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New IPCC Report Issues Starkest Climate Change Warning Yet

Air pollution

In its starkest warning yet, a comprehensive new synthesis report from the Intergovernmental Panel on Climate Change (IPCC) this week has concluded that climate change will inflict “severe, widespread, and irreversible impacts,” unless greenhouse gas emissions are cut sharply and rapidly.

The new climate change report is actually a synthesis of 3 large working group reports released over the past year, and is the most comprehensive report on climate change ever. For the first time, this report brings together many aspects of the need to tackle climate change, including that carbon emissions will eventually have to fall to zero this century, and that global poverty will not be able to be adequately addressed without also addressing climate change.

The report states that climate change has already increased the risks of severe heatwaves and other extreme weather events. Droughts, dangerous coastal storm surges from the rising sea levels, and wildlife extinctions will all worsen unless emissions are cut dramatically, the report says. The IPCC also warns that the effects of escalating climate change will indirectly cause violent conflicts and food shortages, if humanity does not move quickly to implement achievable solutions. However, the report concludes that adequate solutions are both available and affordable for the world.

One major issue is that two-thirds of all the fossil fuel emissions permissible by the science, if we are to avoid dangerous climate change, have already been released into the atmosphere. The IPPC has found that the lowest cost solution would be for emissions to peak by 2020, and then to eventually drop to zero later in the century. The goal of having emissions peak by 2020, just 6 years away now, is becoming very challenging indeed. It would not have been so challenging if the world had agreed to start much earlier.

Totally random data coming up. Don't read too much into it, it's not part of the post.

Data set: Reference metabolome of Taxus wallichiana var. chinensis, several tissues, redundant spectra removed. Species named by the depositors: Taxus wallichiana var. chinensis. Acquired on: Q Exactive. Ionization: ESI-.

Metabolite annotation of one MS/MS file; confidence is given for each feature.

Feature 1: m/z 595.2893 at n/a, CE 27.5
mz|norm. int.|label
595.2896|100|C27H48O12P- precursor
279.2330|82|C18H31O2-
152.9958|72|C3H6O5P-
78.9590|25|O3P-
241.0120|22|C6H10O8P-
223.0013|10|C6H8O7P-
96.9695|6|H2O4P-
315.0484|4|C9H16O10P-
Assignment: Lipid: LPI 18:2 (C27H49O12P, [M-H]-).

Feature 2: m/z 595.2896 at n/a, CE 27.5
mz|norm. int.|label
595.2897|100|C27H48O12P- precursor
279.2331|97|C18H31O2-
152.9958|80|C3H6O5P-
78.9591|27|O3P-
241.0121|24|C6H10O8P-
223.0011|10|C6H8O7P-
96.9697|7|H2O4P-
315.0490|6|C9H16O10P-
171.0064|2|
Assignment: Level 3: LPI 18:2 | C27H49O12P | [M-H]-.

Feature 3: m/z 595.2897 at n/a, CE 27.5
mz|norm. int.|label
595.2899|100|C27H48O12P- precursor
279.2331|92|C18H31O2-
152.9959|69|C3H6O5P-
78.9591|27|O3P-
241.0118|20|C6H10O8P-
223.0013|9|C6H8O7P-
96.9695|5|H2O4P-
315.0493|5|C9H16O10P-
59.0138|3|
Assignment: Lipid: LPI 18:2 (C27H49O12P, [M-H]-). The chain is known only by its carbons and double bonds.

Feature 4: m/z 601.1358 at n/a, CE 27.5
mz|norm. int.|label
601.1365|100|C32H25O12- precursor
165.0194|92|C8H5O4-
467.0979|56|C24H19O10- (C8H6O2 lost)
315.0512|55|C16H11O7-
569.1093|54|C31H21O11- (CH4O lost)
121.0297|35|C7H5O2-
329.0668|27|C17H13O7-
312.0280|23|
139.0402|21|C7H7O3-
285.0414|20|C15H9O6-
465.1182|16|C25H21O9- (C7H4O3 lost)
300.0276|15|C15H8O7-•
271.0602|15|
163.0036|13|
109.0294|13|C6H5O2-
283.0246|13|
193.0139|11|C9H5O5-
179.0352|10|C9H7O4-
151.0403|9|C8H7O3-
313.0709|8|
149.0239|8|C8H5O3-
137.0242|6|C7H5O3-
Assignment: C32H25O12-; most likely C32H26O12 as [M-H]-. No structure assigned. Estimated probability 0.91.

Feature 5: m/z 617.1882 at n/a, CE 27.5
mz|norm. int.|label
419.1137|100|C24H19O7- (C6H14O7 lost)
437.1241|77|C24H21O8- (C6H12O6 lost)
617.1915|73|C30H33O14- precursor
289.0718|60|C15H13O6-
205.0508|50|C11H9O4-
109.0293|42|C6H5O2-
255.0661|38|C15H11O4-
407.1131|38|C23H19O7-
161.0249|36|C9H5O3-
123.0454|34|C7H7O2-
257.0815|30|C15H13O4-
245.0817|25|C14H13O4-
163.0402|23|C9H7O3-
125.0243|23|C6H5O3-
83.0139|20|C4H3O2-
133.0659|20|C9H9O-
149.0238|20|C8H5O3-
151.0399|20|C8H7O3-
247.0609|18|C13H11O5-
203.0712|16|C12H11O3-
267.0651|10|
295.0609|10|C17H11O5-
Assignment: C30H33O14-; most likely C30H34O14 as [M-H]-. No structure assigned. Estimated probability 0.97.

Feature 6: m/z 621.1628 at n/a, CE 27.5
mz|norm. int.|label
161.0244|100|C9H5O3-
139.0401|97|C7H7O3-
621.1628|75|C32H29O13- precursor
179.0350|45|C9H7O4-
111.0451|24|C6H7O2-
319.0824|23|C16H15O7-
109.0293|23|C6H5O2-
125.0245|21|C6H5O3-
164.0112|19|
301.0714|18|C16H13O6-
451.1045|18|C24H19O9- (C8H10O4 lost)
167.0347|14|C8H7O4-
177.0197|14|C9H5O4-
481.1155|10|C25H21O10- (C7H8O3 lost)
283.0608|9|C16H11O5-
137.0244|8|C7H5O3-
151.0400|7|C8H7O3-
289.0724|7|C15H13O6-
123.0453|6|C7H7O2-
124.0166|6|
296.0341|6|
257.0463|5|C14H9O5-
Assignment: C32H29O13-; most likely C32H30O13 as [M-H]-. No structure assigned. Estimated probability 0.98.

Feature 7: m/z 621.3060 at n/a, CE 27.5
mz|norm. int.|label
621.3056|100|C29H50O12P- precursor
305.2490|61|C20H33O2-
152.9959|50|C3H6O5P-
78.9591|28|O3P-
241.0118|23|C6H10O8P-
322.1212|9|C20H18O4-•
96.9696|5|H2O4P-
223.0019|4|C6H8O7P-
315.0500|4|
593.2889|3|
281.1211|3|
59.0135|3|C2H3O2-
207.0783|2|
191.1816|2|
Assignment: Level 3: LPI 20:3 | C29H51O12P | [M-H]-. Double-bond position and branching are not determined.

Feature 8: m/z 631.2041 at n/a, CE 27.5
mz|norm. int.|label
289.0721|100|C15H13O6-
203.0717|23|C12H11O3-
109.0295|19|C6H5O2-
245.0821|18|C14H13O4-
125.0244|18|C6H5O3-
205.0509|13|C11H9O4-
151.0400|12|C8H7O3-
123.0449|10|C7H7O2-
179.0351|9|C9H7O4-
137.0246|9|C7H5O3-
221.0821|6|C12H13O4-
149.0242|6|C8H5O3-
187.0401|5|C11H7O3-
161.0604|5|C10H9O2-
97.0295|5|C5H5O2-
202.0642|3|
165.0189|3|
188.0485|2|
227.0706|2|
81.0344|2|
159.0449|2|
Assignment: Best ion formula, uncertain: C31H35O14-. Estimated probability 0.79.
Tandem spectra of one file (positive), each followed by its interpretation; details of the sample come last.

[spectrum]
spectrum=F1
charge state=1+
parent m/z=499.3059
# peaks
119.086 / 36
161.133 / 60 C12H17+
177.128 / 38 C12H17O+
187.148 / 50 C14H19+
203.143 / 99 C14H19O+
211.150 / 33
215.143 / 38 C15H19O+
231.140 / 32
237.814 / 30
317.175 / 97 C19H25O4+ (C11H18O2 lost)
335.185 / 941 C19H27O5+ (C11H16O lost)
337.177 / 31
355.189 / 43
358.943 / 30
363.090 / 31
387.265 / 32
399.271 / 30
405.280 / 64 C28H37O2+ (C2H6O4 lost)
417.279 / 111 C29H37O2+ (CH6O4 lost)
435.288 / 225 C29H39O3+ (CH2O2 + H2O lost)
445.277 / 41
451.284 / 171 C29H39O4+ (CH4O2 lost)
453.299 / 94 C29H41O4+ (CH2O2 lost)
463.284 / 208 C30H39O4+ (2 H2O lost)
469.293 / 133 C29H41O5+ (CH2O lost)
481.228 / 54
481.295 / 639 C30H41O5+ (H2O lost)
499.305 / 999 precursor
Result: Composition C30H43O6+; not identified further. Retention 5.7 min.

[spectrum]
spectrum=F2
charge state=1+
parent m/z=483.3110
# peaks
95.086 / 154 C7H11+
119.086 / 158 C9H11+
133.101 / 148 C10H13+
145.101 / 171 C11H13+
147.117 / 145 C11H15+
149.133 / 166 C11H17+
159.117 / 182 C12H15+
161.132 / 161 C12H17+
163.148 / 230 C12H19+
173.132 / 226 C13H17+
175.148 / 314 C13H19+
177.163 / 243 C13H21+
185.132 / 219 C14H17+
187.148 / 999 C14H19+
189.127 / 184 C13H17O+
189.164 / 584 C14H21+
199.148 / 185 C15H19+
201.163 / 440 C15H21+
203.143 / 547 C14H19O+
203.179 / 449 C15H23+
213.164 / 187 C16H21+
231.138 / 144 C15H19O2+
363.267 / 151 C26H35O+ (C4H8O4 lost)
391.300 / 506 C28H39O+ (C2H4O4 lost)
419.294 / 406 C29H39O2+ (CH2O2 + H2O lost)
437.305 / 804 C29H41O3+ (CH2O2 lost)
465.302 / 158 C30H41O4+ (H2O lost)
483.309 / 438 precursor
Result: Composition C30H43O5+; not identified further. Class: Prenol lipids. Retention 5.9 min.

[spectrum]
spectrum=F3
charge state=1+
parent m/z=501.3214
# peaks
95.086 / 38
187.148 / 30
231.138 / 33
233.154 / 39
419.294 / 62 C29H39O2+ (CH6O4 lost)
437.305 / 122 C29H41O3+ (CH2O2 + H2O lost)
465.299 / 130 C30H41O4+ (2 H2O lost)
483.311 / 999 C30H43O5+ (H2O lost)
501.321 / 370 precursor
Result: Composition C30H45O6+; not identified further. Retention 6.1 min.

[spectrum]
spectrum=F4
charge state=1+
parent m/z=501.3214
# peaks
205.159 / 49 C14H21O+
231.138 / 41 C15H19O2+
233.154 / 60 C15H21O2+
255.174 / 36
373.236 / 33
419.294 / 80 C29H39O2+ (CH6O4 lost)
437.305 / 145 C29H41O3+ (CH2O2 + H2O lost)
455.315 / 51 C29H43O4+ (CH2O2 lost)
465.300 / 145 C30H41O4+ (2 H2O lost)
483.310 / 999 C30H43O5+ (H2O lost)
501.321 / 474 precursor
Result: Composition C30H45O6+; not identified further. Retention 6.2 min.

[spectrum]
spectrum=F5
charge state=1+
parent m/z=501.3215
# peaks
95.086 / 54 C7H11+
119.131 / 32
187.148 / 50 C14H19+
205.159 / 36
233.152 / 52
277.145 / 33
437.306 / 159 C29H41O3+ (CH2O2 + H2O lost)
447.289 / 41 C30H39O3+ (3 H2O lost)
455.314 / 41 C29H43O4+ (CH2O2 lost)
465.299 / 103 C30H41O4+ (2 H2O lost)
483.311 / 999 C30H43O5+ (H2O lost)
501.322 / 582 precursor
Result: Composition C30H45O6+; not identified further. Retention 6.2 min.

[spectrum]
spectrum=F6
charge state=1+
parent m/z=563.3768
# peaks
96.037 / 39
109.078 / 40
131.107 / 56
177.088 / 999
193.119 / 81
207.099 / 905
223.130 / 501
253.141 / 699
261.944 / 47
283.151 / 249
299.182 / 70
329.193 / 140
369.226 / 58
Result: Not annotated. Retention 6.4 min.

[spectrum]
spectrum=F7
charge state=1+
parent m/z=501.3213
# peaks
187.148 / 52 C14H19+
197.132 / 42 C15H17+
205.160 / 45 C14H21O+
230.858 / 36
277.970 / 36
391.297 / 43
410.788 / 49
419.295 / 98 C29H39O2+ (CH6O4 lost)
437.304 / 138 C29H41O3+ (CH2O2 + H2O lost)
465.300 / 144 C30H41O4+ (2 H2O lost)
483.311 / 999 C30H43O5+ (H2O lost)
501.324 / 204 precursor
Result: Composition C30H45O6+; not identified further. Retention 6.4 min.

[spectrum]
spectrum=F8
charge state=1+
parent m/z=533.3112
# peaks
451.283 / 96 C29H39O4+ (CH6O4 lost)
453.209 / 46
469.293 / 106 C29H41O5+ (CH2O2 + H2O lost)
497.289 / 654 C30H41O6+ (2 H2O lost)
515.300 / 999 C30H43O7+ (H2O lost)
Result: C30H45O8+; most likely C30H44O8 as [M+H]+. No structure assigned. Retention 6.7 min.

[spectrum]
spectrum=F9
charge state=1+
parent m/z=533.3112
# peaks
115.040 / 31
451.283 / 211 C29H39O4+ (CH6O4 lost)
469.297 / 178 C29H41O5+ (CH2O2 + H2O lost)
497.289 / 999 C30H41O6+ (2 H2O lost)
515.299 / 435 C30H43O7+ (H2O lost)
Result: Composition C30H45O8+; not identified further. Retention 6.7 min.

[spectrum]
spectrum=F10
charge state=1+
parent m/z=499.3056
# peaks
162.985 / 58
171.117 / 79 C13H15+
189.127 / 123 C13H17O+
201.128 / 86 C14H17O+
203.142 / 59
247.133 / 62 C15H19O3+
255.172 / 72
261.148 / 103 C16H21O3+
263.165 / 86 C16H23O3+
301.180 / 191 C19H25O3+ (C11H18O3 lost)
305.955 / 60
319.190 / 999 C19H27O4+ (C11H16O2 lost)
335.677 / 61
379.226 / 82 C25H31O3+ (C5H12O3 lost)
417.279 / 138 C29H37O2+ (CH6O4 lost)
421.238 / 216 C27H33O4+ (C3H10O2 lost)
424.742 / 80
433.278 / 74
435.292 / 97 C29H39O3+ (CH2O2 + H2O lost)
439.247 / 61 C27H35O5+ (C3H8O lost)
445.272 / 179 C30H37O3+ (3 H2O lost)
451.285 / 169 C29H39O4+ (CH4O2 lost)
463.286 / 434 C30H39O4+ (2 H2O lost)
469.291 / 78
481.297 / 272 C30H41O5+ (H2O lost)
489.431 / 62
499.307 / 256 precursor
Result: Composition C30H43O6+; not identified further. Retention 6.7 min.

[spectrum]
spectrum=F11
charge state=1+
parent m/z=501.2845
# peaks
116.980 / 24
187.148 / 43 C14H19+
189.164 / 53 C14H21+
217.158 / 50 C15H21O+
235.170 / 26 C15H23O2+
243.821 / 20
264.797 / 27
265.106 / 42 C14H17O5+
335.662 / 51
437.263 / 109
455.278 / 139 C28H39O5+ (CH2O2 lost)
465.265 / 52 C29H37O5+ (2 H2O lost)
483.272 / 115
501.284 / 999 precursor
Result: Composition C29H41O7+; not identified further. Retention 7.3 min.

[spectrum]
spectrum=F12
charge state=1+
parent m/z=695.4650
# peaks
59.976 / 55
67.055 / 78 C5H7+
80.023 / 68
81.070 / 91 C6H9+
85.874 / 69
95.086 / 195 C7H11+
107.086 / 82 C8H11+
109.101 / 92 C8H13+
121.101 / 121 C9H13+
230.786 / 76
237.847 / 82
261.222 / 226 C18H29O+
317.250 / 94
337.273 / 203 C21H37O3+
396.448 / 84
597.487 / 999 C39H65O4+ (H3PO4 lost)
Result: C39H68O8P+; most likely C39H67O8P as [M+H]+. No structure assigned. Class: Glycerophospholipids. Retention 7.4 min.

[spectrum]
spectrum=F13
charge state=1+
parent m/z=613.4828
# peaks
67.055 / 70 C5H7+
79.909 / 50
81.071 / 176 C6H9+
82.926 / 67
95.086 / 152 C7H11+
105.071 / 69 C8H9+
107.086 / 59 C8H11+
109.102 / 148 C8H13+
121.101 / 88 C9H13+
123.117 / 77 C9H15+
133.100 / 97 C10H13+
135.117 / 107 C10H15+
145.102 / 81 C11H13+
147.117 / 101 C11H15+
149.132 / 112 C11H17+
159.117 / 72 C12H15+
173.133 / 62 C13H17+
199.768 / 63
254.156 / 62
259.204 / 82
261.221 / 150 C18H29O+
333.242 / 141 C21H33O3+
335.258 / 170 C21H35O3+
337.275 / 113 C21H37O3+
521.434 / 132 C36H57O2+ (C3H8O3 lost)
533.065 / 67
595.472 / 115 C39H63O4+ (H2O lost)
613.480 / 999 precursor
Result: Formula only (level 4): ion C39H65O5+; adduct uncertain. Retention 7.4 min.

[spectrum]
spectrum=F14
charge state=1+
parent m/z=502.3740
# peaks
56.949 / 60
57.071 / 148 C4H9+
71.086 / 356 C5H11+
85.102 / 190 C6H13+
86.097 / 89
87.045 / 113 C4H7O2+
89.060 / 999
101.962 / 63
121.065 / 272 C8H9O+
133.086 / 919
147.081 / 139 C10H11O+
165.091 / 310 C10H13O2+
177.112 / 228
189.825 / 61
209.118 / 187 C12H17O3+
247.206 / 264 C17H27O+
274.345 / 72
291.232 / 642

The IPCC has indicated that investments in low-carbon electricity generation and increased energy efficiency need to rise by hundreds of billions of dollars a year before 2030, even though over two hundred billion dollars a year is currently being invested. Despite this, the IPCC says that addressing climate change need only trim world economic growth rates by a tiny fraction, and may actually improve economies by providing new benefits – such as improving public health by cutting air pollution. Tackling climate change will also be necessary to help raise billions of people out of poverty this century.

Image CC licensed by Monica McGivern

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